It’s half ten in the evening on Wednesday the 12th of August and I get a WhatsApp from John McGuinness. Anyone who receives WhatsApp messages from John knows to open them with one eye closed. You never know if it’s going to be a regular message, or a video of something that would give Ron Jeremy nightmares.
Mercifully it’s the former, an invite down to Lydden Hill circuit the following morning to catch up and see John doing “something to do with car racing and that guy that rides a pushbike”. By eleven PM I’m on the media list, leaving me barely enough time to get some sleep, let alone arrange a photographer or a video crew. Apologies for the images, they’re a mix of the good stuff from the event organisers and a few I took on my phone.
Anyway, the cycling guy turned out to be Sir Chris Hoy. Aside from all the cycling (where he’s won more Gold medals than pretty much everyone ever and is a multiple world champion), he’s a handy racing driver. Sir Chris has raced at Le Mans, has won races in the British GT championship and the European Le Mans series. He knows what he’s doing.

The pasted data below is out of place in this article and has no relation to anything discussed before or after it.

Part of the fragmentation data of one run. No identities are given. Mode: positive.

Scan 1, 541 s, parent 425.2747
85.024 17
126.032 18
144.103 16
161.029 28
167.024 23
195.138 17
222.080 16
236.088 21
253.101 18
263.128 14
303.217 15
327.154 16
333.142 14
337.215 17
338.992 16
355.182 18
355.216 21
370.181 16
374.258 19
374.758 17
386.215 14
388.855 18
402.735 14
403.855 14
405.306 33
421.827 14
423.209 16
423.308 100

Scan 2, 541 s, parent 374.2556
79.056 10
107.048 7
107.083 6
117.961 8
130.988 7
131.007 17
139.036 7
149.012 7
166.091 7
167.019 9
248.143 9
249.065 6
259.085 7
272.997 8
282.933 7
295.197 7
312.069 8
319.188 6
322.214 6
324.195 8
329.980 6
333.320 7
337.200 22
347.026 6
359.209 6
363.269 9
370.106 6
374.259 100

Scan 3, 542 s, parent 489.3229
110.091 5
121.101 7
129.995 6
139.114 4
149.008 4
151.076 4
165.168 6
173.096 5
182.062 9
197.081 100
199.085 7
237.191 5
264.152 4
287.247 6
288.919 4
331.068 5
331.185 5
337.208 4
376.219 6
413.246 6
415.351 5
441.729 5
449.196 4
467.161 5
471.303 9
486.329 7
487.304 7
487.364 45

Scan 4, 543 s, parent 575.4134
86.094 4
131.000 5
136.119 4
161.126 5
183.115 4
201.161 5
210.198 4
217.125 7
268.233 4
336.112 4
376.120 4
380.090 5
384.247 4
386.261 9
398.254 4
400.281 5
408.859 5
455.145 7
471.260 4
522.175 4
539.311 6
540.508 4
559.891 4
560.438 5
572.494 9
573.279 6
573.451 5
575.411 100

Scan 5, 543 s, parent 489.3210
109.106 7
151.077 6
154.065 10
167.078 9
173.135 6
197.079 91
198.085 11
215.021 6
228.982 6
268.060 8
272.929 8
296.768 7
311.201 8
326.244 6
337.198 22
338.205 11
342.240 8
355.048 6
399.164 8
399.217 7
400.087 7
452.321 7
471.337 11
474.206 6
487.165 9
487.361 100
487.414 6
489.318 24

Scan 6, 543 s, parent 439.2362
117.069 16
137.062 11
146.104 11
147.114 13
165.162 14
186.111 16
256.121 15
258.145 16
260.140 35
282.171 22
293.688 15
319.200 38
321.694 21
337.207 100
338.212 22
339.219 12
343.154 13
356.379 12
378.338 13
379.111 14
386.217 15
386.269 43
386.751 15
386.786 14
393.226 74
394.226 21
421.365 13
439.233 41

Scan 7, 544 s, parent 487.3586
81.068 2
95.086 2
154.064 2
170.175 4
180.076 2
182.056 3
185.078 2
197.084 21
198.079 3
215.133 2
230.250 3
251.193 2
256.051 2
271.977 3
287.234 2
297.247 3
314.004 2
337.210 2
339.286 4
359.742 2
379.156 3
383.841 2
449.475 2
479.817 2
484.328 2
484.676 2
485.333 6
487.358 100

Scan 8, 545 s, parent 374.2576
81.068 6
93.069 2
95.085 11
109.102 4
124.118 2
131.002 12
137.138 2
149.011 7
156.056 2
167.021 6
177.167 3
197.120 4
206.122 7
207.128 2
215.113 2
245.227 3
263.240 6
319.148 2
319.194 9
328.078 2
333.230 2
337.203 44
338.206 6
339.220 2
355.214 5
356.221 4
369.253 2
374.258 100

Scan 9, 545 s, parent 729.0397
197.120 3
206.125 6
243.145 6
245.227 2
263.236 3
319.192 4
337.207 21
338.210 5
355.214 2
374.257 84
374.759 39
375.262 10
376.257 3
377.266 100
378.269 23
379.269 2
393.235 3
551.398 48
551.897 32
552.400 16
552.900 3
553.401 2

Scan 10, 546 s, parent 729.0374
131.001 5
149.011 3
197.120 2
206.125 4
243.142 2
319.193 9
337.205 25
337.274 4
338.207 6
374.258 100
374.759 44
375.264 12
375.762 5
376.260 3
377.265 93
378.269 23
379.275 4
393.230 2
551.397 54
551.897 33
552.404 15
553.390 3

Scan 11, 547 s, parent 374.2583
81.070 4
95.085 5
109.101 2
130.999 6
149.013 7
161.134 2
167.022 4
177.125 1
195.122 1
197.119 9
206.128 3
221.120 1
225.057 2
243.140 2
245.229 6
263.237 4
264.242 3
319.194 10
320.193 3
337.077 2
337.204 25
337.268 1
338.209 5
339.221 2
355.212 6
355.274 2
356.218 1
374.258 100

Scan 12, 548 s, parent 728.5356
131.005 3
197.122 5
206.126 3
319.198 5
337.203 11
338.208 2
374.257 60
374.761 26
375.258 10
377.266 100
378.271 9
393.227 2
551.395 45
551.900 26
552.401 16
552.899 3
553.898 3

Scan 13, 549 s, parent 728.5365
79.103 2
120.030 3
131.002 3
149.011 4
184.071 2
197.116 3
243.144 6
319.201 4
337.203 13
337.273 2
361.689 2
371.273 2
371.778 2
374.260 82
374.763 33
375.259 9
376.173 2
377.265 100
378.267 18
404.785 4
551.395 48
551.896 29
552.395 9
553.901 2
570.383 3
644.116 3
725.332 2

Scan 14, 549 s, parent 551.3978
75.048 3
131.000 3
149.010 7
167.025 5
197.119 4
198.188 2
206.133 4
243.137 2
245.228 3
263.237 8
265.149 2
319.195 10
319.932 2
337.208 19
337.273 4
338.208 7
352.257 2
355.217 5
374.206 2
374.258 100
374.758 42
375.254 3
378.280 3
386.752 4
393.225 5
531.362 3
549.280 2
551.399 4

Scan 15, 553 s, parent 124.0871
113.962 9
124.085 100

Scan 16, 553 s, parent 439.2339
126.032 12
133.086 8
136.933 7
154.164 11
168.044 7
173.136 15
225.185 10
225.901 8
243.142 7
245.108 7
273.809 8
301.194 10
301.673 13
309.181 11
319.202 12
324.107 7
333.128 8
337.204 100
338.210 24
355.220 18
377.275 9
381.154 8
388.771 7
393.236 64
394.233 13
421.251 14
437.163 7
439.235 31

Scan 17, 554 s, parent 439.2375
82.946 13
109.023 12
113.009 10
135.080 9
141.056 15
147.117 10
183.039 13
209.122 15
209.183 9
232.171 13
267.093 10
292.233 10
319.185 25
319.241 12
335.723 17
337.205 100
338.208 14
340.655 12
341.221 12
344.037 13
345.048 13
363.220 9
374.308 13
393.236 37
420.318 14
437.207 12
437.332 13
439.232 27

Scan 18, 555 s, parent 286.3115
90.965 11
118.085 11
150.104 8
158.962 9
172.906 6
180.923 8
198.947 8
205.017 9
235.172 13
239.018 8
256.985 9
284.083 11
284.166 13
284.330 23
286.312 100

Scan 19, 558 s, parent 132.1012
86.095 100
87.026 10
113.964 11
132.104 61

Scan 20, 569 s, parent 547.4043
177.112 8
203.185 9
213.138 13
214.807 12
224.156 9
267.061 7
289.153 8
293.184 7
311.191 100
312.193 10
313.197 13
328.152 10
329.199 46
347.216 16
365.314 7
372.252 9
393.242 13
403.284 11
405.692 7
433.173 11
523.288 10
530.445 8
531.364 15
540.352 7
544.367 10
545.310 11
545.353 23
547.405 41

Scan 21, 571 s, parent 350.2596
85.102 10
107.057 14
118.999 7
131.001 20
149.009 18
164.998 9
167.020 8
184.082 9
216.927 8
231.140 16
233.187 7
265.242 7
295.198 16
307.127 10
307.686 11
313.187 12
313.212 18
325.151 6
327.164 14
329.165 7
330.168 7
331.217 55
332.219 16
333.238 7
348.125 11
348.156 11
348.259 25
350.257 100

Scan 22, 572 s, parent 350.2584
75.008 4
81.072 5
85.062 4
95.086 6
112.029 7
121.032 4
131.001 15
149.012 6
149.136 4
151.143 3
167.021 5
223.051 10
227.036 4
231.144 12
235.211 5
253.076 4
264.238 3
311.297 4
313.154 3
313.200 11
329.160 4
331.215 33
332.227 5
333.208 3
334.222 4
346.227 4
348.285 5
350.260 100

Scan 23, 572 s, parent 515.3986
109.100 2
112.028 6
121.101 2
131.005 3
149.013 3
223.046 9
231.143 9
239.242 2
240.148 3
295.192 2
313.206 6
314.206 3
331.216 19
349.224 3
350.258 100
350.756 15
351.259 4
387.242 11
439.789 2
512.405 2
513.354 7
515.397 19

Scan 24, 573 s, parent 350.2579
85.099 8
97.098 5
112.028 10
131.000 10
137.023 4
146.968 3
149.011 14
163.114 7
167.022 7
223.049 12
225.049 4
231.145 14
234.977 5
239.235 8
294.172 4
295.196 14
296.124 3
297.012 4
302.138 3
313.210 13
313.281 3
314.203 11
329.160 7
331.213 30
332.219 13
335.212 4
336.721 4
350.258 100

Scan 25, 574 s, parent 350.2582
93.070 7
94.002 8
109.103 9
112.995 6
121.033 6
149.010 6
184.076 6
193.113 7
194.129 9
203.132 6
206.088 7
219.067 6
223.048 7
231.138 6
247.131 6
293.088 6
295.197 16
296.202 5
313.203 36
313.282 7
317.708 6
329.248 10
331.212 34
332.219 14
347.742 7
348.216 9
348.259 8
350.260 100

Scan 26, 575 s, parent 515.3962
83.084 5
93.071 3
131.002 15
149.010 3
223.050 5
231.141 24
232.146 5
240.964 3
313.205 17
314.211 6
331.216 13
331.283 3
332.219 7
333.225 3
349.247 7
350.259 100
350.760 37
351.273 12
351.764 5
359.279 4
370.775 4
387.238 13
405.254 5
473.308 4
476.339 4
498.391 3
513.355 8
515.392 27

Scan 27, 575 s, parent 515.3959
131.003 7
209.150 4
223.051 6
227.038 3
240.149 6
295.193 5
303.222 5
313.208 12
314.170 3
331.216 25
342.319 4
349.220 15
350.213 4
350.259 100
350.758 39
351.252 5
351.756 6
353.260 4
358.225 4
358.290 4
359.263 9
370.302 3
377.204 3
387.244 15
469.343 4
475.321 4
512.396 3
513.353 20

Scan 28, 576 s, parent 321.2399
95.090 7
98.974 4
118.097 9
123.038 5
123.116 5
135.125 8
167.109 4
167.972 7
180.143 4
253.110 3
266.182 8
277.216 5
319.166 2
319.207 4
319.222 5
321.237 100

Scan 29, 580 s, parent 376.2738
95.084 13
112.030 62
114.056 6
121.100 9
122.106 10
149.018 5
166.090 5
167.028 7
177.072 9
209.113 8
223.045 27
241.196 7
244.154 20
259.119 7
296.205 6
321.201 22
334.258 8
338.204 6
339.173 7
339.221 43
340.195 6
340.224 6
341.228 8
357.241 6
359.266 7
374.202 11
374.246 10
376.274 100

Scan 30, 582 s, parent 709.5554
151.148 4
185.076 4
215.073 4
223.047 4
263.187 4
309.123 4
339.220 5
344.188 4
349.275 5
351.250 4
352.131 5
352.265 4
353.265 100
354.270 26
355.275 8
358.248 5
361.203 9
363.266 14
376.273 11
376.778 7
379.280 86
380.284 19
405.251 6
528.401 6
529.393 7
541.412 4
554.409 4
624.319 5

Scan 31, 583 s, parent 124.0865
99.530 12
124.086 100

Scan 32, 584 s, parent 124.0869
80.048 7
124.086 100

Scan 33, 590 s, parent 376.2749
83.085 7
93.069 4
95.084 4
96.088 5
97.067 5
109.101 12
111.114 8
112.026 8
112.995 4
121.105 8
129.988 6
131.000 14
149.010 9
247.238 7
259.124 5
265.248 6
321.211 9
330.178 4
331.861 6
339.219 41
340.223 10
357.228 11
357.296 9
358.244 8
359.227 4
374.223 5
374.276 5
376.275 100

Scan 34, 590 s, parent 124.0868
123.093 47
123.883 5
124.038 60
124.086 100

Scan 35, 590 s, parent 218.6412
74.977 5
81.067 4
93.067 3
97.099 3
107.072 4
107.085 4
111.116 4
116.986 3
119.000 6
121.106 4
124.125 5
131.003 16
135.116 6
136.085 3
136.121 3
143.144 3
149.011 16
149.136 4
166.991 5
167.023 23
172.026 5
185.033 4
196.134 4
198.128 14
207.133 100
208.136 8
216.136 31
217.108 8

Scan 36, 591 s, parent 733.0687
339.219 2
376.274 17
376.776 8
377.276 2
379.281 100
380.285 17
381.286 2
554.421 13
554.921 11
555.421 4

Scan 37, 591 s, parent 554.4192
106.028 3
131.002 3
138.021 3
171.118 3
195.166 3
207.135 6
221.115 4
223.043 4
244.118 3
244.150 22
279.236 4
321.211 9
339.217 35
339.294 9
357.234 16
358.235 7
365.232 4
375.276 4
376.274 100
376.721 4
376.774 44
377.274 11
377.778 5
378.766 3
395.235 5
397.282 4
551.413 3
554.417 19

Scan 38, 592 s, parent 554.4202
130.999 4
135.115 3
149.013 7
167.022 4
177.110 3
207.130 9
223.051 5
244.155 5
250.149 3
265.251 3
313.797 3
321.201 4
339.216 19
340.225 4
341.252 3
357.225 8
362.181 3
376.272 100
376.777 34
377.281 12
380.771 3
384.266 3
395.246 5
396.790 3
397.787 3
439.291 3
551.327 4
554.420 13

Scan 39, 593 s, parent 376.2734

The day would be a test day, ahead of John and Chris competing in a round each of the British Rallycross championship. If you don’t already know, Rallycross is to cars what Supermoto is to bikes. There’s tarmac and gravel and lunatics. Perfect.
I blast down to the circuit on my (shameless plug) Ducati Multistrada 1260 GTS, it crucifies the journey and you should go and test ride one immediately. It’s the media day for the British Rallycross championship, so there’s lots of photography and video happening, Chris and John have to wait their turn to slot onto the track and get a feel for the car.
I find John and he’s in good spirits but has no idea what’s going on. All he knows about the car is that it makes 600bhp and does 60 in less than two seconds. True story.